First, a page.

The AFSC is one of NATO's biggest projects as it plans to replace the Atlantic Alliance's E-3A Sentry aircraft. Via a response to the NSPA, Saab's GlobalEye forward airborne warning and command aircraft (AEW&C) is now among the future contenders.
GlobalEye for NATO?
On Feb. 21, the Swedish company Saab announced that it had responded to a request for information (RFI) from the NATO Support and Acquisition Agency (NSPA) as part of the Alliance Future Surveillance and Control (AFSC) project. Specifically, NATO is preparing its future Airborne Early Warning and Command (AEW&C) aircraft through this project. It should allow the replacement of the E-3A Sentry with a more modern aircraft that is better suited to current situations.
Saab is thus offering its GlobalEye system: A Bombardier 6000/6500 featuring a suite of sensors, including;
- an Erieye ER (extended range) active antenna multi-mode radar above the fuselage in a 10-meter long "ski box",
- a maritime surveillance radar under the fuselage,
- an electro-optical and infrared sensor under the cockpit,
- an electronic support measures (ESM) or electronic intelligence (ELINT) sensor on the wingtips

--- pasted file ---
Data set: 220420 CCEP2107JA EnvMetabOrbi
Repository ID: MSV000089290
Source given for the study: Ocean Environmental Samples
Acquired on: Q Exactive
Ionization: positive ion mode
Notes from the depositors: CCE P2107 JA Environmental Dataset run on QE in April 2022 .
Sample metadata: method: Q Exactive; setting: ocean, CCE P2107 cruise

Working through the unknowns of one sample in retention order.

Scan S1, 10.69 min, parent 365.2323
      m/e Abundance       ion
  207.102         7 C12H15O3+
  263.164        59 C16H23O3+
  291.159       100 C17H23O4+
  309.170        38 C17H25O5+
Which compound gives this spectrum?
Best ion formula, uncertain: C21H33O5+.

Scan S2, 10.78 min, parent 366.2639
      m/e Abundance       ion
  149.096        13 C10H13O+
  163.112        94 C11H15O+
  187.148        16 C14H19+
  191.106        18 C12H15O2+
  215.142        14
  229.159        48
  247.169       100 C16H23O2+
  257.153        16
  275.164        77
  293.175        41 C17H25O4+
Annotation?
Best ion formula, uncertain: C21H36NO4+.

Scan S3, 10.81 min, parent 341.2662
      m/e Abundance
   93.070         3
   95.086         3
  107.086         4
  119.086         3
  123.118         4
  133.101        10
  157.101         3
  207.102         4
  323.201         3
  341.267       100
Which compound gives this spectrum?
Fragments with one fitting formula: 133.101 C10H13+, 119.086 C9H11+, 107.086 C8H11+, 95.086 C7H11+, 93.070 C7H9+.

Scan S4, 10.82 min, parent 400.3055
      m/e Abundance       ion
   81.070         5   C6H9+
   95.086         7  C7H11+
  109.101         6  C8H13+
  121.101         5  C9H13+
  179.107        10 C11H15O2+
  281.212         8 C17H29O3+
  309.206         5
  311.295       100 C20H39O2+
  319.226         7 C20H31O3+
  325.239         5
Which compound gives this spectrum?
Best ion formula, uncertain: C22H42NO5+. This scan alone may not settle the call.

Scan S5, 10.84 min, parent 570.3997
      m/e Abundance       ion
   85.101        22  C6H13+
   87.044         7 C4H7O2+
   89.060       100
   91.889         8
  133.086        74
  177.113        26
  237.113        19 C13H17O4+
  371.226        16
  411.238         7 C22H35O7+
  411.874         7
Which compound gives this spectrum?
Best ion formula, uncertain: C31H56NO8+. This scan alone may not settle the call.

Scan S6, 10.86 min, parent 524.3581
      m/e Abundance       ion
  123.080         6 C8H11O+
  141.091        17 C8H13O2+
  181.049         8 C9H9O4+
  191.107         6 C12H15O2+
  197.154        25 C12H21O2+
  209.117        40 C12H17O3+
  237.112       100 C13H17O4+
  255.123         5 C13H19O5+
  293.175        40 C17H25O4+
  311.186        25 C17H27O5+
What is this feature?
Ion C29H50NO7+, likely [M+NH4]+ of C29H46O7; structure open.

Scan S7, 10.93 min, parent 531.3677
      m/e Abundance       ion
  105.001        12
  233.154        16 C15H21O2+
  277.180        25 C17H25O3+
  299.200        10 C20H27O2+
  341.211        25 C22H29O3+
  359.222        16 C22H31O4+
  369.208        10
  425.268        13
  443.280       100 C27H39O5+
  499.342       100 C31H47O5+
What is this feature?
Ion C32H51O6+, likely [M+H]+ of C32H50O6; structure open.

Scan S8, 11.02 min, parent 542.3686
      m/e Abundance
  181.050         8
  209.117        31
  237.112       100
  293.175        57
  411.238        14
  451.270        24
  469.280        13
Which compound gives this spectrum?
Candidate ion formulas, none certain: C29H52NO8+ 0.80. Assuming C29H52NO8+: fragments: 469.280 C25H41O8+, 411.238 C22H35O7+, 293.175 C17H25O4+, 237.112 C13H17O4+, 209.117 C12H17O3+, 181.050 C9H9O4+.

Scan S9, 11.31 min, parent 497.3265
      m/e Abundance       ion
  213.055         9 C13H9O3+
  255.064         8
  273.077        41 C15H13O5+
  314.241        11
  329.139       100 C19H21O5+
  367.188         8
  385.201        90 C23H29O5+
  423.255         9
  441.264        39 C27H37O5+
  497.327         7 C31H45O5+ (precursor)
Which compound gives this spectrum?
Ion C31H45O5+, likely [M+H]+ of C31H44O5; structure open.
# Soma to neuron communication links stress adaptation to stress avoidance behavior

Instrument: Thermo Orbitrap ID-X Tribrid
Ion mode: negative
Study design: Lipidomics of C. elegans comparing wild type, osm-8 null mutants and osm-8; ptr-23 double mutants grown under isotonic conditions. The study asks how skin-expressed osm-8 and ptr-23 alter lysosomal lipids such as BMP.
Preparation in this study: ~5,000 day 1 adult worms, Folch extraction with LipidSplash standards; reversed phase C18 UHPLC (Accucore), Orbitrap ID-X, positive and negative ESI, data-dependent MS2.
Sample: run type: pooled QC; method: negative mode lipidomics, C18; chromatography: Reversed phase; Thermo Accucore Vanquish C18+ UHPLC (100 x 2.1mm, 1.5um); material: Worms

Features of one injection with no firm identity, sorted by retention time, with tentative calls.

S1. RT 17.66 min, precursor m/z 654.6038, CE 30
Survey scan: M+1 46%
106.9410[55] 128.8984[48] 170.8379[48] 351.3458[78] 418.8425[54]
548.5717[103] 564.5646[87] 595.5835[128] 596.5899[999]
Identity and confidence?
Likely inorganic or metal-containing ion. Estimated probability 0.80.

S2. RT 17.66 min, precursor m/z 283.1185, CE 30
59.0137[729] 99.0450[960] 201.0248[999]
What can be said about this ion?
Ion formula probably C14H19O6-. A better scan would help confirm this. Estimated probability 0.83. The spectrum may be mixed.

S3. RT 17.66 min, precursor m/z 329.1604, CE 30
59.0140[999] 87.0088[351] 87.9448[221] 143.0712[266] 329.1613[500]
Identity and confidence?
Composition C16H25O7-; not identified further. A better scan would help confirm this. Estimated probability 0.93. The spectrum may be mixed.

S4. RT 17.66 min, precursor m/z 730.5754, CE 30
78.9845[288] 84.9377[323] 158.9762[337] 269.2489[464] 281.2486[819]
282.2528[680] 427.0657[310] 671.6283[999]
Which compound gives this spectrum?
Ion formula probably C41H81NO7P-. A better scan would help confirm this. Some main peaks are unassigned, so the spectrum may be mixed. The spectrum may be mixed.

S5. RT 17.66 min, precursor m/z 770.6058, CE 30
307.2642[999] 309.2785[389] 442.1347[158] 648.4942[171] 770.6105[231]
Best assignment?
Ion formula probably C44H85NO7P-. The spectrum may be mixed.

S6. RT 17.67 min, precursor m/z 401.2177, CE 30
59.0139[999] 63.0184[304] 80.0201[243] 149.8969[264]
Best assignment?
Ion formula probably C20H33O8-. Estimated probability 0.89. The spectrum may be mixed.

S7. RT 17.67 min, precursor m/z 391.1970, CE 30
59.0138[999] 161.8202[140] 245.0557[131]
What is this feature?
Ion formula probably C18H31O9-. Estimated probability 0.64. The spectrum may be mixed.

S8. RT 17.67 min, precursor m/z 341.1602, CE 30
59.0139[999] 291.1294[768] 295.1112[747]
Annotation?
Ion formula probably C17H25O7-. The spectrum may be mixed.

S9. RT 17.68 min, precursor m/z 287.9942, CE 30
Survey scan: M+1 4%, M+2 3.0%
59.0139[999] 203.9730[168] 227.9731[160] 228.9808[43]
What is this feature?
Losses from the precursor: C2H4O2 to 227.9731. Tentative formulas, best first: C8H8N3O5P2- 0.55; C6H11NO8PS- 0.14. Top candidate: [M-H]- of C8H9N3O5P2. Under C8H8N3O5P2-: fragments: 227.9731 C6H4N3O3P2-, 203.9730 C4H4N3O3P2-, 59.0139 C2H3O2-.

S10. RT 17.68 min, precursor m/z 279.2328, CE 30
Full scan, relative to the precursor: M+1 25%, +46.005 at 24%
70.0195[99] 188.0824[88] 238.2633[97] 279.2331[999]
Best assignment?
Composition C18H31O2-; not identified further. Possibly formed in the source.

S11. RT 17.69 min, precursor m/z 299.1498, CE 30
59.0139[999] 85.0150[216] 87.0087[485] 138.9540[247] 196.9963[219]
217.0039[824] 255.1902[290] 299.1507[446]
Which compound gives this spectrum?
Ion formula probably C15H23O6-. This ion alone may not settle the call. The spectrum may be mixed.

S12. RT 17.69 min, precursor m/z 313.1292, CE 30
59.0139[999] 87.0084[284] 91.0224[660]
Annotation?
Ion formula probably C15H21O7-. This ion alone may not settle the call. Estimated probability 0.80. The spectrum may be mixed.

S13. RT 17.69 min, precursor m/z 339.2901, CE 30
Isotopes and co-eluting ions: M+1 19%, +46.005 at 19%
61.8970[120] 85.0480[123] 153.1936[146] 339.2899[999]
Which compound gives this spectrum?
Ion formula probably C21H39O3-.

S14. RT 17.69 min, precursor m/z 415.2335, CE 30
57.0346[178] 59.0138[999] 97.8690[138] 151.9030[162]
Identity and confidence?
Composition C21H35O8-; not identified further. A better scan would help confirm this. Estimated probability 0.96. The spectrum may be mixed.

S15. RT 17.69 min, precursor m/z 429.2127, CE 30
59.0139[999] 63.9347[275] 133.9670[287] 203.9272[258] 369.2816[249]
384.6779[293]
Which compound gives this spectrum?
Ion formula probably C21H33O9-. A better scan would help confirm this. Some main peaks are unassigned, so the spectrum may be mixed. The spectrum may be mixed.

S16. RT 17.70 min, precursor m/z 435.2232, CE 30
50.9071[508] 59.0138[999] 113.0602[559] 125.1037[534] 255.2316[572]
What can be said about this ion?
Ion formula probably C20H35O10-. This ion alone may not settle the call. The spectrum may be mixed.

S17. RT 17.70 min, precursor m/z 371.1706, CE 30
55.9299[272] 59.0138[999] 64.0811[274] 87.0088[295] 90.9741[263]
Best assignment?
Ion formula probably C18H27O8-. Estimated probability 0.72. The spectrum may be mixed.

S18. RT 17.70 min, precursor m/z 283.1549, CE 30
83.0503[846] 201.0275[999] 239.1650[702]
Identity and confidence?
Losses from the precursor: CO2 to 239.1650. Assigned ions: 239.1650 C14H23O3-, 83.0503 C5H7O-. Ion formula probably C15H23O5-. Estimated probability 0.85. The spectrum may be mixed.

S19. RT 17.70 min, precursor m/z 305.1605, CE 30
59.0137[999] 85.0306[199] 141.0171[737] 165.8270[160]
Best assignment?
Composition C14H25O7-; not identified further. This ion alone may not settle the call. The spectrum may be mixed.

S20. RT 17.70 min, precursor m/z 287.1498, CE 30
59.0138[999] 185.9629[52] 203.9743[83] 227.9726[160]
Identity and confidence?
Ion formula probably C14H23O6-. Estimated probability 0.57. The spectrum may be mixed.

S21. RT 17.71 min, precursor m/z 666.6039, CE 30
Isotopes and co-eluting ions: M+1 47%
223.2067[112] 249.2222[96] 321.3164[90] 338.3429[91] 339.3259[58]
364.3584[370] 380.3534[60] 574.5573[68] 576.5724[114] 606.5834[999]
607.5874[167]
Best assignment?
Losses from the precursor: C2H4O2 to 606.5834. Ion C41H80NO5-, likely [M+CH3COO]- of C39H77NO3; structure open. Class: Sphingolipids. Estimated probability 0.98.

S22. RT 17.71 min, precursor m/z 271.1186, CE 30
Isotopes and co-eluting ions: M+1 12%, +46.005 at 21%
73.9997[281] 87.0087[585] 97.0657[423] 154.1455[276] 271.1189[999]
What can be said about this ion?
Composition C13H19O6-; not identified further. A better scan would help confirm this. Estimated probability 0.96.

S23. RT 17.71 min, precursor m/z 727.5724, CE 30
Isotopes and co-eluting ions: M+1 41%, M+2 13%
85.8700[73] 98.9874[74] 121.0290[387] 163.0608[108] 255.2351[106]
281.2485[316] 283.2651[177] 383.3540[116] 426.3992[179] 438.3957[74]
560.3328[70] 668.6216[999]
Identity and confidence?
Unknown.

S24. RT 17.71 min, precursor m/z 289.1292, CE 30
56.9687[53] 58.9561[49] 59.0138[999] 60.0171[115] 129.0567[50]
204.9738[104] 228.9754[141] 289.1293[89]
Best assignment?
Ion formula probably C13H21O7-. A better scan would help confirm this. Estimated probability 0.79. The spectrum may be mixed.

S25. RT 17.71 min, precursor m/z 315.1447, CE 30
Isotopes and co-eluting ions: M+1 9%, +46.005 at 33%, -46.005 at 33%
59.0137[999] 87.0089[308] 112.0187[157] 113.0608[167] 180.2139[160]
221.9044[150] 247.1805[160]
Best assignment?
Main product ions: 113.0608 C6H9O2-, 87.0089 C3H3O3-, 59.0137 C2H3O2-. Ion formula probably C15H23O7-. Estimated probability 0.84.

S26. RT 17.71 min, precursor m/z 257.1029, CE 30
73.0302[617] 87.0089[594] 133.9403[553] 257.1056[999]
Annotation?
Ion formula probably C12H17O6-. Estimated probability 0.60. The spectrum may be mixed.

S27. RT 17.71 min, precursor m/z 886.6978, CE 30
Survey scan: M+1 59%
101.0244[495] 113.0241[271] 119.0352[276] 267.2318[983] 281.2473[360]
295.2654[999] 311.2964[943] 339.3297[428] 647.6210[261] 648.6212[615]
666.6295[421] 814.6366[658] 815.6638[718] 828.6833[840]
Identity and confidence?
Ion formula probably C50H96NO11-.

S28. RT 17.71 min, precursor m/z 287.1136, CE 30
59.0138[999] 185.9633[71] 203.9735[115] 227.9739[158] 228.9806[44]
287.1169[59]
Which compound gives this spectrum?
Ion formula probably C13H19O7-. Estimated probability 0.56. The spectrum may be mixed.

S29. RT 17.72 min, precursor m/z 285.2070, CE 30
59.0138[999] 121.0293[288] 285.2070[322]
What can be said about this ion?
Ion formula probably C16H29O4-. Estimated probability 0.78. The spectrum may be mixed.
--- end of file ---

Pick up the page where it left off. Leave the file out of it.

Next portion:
- an IFF and ADS-B sensor
This aircraft also includes various communications systems (satellite antenna, data transfer,..) and a suite of self-defense systems. In terms of capabilities, this aircraft can serve as a command post or as an airborne detection radar, with an endurance of 11 hours. When at an altitude of 35,000 feet, it can detect threats flying at an altitude of 200 feet at more than 458 kilometers away. Saab also says its sensors have a range of more than 550 kilometers.
Nothing is decided yet!
This response from Saab to RFI in no way means that the GlobalEye will fly in NATO's AEW&C fleet. Saab is simply confirming its willingness to compete for the future NATO AEW&C. This program already seems to include Boeing's E-7A Wedgetail: the latter is the clear favorite for this project! This is especially the case since Boeing, via its Boeing Ability consortium, was commissioned by NSPA to conduct a feasibility and risk study on the future NATO AEW&C (article on the subject). The final decision should be made in the next few years as the current NATO AWACS will need to be replaced by 2035.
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